Current (through May 18) degree day (DD) Accumulations
Location: UMass Cold Spring Orchard (CSO), Belchertown, MA
- Base 43: 566
- Base 50: 300
Significant upcoming orchard events based on degree days (Base 43):
- spotted tentiform leafminer sap-feeders present: 343–601
- McIntosh at fruit setl: 512–602
- lesser peachtree borer 1st catch: 486–692
- plum curculio oviposition scars present: 485–589
The way I see it
Bloom has been a bit extended and the cooler weather has slowed fruitlet development. But, looking at it right now, it's pretty obvious we do have fruit set and king fruit are definitely growing. Your results may vary, and I expect given the drawn-out bloom, set may be a little variable across locations and varieties. It might be a challenging thinning year where you will need to closely evaluate the need for fruit thinning on a block-by-block, variety-by-variety basis. (Not really the exception anyways.) I will say that reports coming out of New York suggest that the upcoming weather window through this weekend should result in a very postiive response to chemical thinning applications. This means if you are looking at fruitlets greater than 5 mm, and you feel there is a need to chemically thin, then get out there with whatever combination of chemical thinners you deem necessary -- NAA, carbaryl, BA -- and do the job. You may not have another good application window for awhile. In fact, here is the bottom-line as reported by Terence Robinson via Mike Fargione's Hudson Valley newsletter:
"The best window for thinning begins Tuesday and continues through Monday May 25. The week-long period of carbohydrate deficits which will give aggressive thinning response to thinners. For varieties that have a strong set (4-6 fruits/cluster with 80-100 of clusters set) thin with full rates from Pest Management Guidelines. For varieties with light-medium set (1-3 fruits/cluster with ≤50 of clusters set), reduce rates by 20-30%. For varieties with very light set, do not thin."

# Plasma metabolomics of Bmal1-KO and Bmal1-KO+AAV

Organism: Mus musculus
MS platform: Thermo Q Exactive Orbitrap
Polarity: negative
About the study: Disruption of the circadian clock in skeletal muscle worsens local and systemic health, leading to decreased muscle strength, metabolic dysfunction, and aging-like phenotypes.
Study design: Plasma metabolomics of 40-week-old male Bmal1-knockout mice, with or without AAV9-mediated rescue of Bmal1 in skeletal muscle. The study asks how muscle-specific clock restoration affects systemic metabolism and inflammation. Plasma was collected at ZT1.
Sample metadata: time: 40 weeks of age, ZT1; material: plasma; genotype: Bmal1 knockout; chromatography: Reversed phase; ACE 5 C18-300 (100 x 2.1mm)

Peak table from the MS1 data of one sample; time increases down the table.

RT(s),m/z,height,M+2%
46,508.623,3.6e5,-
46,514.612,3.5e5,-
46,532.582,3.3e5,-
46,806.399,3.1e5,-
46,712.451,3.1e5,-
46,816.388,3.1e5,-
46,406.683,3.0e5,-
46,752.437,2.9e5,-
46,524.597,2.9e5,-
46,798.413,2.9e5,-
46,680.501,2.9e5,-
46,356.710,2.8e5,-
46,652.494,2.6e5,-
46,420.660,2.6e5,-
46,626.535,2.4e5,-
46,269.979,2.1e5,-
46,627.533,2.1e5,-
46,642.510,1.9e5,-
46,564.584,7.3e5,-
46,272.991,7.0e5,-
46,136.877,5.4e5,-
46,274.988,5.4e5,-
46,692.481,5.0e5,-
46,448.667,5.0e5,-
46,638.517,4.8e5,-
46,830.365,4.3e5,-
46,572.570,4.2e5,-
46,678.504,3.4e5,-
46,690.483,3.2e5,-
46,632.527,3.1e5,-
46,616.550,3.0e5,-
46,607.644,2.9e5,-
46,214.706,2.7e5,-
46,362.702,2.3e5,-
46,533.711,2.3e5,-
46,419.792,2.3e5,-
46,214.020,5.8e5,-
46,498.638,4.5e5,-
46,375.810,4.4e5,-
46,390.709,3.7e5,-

Remember, we are not the Hudson Valley, but I expect most of us in the west to south-central Massachusetts areas can heed the advice.
NEWA disease and insect models reality check
I mentioned the NEWA apple insect and disease models in a previous Healthy Fruit. I thought it might be useful to look at a few of those and perform a 'reality check' on them. So, below is the output of the model(s) which should be self-explanatory, along with a comment or two of mine. All model output is using Chicopee Falls (Westover Field) weather data, which is close to Belchertown (but lower in elevation). I encourage you to visit the NEWA sites and run your own models using the Weather Station closest to your orchard.
APPLE SCAB – Check! my own weather data in Belchertown shows for the same dates, 5/17-98%, 5/18-99% maturity, which agrees quite well with the NEWA output. I would also remind you to check out the apple scab model output -- including infection periods -- I run at Belchertown with our own weather station.
FIREBLIGHT – Check! The forecast suggests the risk of fireblight infection will be high with the upcoming hot weather predicted. Any rain or heavy dew with open apple bloom could result in high fireblight infection risk -- open bloom should be protected with a strep spray in that case. I would also remind you to check out the fireblight model output -- including Maryblyt and Cougarblight-- I run at Belchertown with our own weather station.
PLUM CURCULIO – Check! I ran degree-days from 5/11 to 5/18 and came up with 60. Pretty close. The rest is self-explanatory.
SPOTTED TENTIFORM LEAFMINER – Close? Our degree-day accumulation (base 43) through 5/18 is 566. But remember I expect Chicopee to be a little warmer. (Lower elevation and farther south.) That is the problem with extrapolating these models to other locations. But it's still pretty close, and although I have never felt I am a leafminer expert, the Pest Status and Pest Management text makes sense.
ORIENTAL FRUIT MOTH – Not sure. We are not trapping so the First Trap Catch (5/8) is estimated. Our degree-day accumulation from 5/8 to 5/18 (base 45) is 133, so that is close. The Pest Status and Pest Management statements are useful.